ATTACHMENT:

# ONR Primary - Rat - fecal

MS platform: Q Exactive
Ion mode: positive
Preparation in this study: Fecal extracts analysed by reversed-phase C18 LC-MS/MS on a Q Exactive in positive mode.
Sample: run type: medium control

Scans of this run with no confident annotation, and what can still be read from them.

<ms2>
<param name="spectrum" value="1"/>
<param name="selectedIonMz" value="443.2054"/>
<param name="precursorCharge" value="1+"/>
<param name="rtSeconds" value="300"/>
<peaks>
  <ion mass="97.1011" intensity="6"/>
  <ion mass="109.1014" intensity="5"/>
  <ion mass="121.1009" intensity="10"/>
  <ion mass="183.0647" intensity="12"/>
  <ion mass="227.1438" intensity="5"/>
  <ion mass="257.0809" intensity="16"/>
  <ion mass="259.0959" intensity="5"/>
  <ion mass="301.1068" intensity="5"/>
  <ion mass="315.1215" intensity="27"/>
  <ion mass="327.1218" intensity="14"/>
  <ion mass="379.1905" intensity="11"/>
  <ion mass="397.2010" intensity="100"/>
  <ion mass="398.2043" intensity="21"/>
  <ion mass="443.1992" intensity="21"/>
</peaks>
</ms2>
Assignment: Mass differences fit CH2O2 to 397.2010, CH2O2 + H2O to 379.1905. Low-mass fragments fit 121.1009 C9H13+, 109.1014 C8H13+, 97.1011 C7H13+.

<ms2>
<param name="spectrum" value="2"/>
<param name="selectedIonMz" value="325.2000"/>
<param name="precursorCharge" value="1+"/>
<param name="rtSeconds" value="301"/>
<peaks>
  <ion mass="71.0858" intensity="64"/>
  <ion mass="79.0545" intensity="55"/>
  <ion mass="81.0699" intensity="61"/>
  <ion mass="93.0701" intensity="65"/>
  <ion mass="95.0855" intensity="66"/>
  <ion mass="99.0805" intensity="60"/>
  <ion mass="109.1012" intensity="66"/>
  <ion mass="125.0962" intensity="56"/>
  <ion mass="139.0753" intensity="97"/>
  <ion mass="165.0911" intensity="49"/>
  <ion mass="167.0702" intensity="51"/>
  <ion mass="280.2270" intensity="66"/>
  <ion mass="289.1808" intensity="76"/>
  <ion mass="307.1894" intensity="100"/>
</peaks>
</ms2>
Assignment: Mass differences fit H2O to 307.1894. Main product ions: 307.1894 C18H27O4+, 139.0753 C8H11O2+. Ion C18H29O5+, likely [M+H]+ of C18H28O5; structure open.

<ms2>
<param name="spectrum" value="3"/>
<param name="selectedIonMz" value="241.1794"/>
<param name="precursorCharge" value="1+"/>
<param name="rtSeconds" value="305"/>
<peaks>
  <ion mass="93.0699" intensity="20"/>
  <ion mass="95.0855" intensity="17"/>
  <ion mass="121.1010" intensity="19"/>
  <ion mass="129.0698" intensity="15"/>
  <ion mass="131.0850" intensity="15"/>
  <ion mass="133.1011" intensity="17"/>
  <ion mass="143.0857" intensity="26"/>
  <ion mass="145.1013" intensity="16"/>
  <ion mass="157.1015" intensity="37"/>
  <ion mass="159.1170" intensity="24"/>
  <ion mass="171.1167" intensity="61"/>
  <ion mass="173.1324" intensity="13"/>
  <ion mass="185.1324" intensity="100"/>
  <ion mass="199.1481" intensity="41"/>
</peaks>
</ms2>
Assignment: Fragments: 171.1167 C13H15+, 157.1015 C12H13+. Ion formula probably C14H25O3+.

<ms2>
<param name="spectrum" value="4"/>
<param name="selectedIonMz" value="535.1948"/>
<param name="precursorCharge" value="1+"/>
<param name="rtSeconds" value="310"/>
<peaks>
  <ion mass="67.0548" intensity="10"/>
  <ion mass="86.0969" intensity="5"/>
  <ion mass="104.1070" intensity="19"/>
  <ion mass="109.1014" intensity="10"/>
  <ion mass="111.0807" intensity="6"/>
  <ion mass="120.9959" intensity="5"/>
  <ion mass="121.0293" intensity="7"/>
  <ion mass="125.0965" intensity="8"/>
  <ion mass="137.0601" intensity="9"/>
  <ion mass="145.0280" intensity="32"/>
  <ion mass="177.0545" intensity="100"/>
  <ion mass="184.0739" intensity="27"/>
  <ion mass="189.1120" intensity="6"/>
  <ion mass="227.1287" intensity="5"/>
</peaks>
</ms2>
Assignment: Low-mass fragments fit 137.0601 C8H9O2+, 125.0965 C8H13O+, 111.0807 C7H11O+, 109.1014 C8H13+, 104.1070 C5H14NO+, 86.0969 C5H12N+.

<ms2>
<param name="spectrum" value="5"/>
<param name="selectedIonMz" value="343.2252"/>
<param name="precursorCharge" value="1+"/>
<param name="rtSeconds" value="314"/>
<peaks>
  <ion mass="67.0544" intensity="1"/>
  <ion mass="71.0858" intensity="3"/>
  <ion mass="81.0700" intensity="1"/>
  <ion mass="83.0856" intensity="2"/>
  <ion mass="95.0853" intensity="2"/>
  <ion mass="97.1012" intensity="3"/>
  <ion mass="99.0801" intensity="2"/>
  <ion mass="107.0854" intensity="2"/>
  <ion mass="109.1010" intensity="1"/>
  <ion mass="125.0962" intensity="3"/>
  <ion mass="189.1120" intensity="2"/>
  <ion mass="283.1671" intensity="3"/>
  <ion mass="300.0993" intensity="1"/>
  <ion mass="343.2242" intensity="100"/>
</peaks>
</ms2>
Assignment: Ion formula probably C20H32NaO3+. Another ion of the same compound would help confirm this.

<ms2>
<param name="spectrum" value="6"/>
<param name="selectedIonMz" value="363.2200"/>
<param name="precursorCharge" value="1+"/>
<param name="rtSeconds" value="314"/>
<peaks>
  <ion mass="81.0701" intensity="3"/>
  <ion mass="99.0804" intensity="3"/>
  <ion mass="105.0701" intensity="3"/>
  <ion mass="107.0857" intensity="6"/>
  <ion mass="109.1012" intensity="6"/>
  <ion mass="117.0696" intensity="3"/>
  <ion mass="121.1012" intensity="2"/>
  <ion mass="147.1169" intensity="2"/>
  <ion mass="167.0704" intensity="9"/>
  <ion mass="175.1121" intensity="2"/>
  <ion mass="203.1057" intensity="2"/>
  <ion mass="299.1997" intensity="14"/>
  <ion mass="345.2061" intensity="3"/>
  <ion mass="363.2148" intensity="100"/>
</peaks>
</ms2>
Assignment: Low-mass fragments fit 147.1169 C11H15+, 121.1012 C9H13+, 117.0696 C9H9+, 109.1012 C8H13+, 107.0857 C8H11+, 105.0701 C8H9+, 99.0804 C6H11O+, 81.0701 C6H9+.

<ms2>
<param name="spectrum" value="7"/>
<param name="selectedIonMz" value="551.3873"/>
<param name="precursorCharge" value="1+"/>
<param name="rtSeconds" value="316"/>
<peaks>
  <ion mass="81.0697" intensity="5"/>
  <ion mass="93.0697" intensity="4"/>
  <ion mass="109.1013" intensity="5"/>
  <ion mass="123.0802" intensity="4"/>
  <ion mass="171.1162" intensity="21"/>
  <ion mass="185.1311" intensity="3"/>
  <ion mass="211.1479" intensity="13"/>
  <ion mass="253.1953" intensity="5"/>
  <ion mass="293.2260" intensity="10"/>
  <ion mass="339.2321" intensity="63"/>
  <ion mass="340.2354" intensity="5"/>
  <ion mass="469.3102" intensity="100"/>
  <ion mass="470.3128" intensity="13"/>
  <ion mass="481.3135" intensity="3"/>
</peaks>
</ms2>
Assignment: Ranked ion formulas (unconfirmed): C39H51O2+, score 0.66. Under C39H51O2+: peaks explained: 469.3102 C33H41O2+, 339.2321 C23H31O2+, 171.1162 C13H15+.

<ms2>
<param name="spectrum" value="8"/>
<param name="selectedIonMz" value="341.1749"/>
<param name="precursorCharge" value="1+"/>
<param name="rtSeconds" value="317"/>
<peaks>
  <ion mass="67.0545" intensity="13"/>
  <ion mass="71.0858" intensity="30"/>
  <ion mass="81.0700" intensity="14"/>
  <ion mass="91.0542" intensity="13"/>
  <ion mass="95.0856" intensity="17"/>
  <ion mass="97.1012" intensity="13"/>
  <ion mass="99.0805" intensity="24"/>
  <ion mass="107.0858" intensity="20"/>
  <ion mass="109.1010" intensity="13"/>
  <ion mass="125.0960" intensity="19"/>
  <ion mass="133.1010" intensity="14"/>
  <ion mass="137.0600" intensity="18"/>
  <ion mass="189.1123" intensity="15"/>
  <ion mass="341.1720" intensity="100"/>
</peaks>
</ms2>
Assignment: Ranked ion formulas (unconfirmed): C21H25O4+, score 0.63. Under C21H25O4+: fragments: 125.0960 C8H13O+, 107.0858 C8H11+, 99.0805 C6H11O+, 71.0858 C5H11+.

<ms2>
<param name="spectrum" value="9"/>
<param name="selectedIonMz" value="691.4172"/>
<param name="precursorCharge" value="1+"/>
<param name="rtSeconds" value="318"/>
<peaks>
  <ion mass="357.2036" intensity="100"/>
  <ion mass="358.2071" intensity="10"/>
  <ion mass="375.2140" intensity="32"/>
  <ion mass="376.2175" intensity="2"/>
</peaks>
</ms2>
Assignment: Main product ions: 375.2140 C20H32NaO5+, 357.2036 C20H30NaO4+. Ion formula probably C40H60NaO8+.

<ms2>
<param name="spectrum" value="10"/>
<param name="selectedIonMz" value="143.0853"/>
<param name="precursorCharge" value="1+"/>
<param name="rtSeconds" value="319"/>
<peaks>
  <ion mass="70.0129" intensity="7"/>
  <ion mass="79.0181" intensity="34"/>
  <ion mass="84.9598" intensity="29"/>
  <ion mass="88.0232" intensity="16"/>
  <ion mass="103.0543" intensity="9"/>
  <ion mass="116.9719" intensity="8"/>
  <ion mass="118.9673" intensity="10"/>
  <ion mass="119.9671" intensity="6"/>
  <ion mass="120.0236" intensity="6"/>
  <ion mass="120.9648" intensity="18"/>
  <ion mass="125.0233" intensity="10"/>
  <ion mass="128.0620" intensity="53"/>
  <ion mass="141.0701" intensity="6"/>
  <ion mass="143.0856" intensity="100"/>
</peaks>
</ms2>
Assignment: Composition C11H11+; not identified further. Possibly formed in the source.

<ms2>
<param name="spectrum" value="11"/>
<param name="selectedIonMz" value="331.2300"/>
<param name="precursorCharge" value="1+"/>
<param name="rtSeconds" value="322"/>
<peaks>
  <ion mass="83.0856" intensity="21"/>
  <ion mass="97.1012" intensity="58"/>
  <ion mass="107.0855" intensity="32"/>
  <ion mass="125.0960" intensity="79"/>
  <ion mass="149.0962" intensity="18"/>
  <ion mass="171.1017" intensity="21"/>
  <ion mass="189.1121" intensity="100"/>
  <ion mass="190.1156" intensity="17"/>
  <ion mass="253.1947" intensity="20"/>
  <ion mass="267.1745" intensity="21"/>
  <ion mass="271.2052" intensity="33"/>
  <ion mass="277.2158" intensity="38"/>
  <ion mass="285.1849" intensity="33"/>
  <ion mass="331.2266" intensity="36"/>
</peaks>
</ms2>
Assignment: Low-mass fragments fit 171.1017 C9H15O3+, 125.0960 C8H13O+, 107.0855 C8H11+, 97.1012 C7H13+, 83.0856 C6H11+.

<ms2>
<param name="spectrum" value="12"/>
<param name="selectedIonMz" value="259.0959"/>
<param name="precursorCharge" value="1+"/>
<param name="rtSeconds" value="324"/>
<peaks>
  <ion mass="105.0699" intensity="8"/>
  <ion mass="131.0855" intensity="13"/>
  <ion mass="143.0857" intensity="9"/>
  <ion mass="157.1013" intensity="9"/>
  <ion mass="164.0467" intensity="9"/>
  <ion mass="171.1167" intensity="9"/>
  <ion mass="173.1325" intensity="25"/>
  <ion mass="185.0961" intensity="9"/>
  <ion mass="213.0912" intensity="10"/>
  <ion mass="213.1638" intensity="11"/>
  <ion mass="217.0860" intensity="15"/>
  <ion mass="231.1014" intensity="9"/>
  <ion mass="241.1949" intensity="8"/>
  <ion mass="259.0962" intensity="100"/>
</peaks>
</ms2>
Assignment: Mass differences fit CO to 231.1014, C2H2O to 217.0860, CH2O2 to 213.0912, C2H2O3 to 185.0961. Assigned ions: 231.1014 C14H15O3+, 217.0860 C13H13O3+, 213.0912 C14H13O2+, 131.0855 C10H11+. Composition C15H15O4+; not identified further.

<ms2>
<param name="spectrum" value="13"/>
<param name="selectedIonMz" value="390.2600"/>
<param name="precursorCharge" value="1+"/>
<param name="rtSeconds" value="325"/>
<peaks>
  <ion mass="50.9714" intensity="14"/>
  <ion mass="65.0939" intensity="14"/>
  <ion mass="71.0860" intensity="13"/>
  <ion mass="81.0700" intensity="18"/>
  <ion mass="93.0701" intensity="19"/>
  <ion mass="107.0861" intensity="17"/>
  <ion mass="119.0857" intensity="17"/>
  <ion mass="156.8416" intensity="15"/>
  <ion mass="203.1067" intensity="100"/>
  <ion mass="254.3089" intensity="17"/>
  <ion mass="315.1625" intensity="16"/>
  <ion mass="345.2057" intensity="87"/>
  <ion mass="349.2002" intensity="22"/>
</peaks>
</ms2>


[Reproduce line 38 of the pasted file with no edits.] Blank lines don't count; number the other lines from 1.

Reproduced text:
  <ion mass="81.0699" intensity="61"/>